Fish for dinner, but not to eat

At a friend’s home tonight, I had a homemade dinner combined with a spontaneous private lesson in Japanese Kanji (Chinese characters).

The lesson was mostly about fish and how, even though the pronunciation is different for different fish, they all have the same first character in their name: fish, sakana 魚 🐟.

What was extra fun about it is that some of them actually helped me learn what on Earth the fish actually are.

For example, saba ι―– is the word for mackerel.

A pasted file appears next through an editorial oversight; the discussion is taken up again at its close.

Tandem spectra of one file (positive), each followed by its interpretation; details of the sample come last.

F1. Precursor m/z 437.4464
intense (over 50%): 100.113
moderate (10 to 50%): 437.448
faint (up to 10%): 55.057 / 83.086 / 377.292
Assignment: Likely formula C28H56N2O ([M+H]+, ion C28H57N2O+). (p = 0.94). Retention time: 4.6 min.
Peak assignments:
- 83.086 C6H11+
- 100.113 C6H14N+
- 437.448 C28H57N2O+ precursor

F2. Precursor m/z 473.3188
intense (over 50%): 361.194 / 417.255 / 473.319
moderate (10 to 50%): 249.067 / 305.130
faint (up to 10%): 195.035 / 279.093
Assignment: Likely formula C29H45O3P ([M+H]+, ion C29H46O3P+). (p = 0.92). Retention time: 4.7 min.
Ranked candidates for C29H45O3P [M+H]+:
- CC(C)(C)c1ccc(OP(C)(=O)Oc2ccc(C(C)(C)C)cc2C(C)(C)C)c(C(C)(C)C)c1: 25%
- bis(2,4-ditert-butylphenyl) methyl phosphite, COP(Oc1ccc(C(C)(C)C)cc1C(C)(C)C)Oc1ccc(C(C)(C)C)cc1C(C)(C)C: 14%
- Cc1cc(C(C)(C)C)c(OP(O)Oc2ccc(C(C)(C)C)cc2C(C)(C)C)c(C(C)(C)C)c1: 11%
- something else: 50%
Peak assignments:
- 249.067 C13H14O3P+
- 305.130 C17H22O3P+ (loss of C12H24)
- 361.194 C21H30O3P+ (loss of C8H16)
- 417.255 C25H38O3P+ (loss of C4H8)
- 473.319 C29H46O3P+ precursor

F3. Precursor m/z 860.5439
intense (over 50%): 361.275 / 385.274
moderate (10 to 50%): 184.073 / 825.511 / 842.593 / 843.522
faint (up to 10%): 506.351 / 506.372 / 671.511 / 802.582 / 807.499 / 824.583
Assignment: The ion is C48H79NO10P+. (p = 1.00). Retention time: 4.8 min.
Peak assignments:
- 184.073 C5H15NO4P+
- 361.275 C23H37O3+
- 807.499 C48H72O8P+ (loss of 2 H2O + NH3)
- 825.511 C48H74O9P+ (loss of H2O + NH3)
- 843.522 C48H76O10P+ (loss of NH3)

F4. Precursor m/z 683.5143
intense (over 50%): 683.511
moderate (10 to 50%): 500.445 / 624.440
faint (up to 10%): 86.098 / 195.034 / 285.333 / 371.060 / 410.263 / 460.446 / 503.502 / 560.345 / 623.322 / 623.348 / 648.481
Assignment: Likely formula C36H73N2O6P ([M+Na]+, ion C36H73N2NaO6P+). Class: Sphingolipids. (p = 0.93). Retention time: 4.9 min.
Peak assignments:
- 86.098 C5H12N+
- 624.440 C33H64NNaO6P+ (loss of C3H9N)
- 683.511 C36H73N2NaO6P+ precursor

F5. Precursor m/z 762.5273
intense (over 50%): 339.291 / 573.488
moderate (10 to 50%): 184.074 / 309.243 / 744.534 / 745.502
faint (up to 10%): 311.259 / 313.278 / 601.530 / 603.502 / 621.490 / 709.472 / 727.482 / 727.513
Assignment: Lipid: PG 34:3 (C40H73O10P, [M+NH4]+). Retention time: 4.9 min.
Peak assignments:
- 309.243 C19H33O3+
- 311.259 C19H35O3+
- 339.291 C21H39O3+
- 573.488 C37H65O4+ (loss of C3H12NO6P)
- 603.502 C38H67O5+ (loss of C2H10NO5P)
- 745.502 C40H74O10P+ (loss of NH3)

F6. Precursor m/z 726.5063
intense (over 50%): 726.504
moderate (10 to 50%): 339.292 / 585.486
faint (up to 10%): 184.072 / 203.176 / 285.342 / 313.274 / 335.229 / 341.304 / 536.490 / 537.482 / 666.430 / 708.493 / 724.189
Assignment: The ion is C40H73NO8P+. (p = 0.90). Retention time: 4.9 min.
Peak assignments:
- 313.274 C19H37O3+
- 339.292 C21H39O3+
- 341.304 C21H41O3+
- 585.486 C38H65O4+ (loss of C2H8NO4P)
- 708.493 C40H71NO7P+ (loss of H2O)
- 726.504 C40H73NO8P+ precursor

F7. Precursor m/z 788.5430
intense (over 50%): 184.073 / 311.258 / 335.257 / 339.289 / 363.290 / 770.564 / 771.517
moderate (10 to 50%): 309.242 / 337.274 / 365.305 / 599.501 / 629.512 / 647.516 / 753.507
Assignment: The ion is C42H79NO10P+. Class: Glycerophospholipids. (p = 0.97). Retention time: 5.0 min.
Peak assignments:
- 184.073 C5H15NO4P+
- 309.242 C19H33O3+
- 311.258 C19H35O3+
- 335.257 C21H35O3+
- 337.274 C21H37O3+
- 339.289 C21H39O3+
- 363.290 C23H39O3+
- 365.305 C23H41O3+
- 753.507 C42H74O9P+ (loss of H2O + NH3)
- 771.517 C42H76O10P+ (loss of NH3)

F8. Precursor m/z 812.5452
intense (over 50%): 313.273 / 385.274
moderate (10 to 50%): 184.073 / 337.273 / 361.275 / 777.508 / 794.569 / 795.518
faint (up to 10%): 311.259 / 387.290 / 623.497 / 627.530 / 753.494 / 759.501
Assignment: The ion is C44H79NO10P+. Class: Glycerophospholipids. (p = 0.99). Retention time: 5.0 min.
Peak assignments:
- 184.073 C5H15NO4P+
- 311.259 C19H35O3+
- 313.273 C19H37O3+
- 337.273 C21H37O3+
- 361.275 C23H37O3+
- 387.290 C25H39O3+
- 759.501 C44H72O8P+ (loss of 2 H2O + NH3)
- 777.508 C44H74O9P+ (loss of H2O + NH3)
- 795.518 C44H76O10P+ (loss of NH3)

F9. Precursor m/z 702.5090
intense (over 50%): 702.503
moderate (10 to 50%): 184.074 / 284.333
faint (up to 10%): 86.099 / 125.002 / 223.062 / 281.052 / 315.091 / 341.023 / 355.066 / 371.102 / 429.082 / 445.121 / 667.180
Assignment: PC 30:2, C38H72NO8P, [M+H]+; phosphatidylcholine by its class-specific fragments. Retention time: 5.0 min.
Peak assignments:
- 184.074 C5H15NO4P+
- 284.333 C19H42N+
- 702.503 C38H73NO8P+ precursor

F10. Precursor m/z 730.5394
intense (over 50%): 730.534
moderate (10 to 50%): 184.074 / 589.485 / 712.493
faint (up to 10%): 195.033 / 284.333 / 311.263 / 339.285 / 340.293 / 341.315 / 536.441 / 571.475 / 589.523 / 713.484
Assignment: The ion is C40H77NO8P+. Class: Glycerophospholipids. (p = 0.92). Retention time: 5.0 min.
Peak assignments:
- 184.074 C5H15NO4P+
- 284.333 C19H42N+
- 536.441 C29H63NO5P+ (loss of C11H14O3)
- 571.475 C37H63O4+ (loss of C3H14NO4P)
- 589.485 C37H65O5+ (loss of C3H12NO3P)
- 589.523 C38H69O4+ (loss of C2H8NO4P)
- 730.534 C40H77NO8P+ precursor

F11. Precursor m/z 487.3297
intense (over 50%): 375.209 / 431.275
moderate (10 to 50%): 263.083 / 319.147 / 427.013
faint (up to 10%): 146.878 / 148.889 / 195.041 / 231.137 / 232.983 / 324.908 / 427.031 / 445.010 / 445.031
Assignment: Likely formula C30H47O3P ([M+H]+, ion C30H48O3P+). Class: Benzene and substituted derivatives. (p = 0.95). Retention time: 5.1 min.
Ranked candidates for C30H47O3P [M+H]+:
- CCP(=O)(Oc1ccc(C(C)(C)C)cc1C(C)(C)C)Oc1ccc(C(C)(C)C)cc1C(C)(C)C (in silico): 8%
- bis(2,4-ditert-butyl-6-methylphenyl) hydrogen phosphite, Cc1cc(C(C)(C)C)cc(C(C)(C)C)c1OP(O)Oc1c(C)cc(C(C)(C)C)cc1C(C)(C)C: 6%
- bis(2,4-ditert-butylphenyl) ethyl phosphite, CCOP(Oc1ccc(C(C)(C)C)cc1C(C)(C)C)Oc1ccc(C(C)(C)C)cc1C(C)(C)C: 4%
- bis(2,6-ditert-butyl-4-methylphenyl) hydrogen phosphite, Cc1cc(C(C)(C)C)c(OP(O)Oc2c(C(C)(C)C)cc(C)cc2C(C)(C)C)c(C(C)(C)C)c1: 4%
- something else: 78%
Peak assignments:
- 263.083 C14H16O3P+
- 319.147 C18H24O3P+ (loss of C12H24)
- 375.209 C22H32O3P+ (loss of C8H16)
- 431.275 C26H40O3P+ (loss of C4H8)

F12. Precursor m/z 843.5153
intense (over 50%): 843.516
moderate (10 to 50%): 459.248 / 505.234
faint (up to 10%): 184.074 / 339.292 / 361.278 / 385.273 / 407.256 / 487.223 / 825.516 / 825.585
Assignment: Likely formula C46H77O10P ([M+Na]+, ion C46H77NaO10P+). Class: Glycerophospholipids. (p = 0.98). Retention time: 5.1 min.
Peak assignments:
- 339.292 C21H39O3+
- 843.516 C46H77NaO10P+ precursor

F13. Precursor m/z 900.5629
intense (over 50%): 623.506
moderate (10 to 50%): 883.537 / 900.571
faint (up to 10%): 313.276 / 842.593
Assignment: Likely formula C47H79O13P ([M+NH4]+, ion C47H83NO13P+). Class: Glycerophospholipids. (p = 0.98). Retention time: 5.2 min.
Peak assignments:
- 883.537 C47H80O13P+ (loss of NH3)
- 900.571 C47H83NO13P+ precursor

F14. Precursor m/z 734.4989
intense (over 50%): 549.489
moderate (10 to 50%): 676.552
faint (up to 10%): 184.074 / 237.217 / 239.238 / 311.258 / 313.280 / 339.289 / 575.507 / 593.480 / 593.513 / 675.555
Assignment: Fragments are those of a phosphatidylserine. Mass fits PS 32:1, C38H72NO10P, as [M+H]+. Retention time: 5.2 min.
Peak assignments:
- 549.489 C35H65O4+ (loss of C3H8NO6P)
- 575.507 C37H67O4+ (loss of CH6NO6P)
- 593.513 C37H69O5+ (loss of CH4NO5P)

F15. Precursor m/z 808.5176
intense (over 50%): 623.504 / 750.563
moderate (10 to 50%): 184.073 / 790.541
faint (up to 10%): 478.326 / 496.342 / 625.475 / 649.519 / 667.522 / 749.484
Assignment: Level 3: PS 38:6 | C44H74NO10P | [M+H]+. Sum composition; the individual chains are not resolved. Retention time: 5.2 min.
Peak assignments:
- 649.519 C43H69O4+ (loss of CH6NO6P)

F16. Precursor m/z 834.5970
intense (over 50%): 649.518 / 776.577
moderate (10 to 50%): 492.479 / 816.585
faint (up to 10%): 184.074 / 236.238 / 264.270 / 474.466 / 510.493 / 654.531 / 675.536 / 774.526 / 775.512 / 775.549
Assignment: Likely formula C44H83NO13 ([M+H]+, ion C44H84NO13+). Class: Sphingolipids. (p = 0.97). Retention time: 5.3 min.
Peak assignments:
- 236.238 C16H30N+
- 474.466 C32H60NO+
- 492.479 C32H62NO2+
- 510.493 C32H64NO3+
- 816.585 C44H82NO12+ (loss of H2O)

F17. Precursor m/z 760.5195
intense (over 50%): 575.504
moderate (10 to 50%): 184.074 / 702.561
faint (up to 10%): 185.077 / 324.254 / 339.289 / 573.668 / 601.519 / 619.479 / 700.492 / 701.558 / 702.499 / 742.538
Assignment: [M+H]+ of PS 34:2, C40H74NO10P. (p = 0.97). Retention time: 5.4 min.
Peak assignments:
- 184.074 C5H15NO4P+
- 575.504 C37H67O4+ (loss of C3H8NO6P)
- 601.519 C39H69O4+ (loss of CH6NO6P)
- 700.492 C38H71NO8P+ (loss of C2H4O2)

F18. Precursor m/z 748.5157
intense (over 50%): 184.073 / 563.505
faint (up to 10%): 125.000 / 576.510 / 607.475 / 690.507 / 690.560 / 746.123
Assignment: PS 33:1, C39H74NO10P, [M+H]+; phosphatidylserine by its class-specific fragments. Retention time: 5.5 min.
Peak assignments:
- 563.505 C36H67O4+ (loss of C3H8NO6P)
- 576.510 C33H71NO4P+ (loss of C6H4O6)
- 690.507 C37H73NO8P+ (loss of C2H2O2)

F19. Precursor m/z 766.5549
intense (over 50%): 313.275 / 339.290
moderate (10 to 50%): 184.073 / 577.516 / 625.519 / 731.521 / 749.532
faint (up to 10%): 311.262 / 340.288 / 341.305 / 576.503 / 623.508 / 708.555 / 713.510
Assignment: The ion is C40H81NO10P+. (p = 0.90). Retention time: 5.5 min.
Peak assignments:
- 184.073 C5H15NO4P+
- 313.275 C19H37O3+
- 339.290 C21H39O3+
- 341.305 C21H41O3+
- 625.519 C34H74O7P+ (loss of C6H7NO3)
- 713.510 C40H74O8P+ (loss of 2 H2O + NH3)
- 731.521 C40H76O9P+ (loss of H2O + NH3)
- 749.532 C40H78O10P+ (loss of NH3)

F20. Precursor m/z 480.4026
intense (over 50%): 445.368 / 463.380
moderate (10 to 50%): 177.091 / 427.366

It is a combination of fish and blue.

Aka “blue fish”.

Did you know that mackerel have blue all on their backs?

I do now. πŸ˜›

It was definitely a fun lesson, and it all started with her showing me the kanji for shark, and my saying that it looks like a shark on the right and a fish on the left.

(It really does!)

And then she got all into how “fish” is in the kanji of all the little fish dude names.

It turns out that shark is made up of “fish” and “crossing” (and not something like “fish” and “monster”, like I was imagining).

Shark calligraphy

I guess it makes sense: the thing that crosses fish…

But “crossing” still totally looks like a shark to me.

Post-a-day 2019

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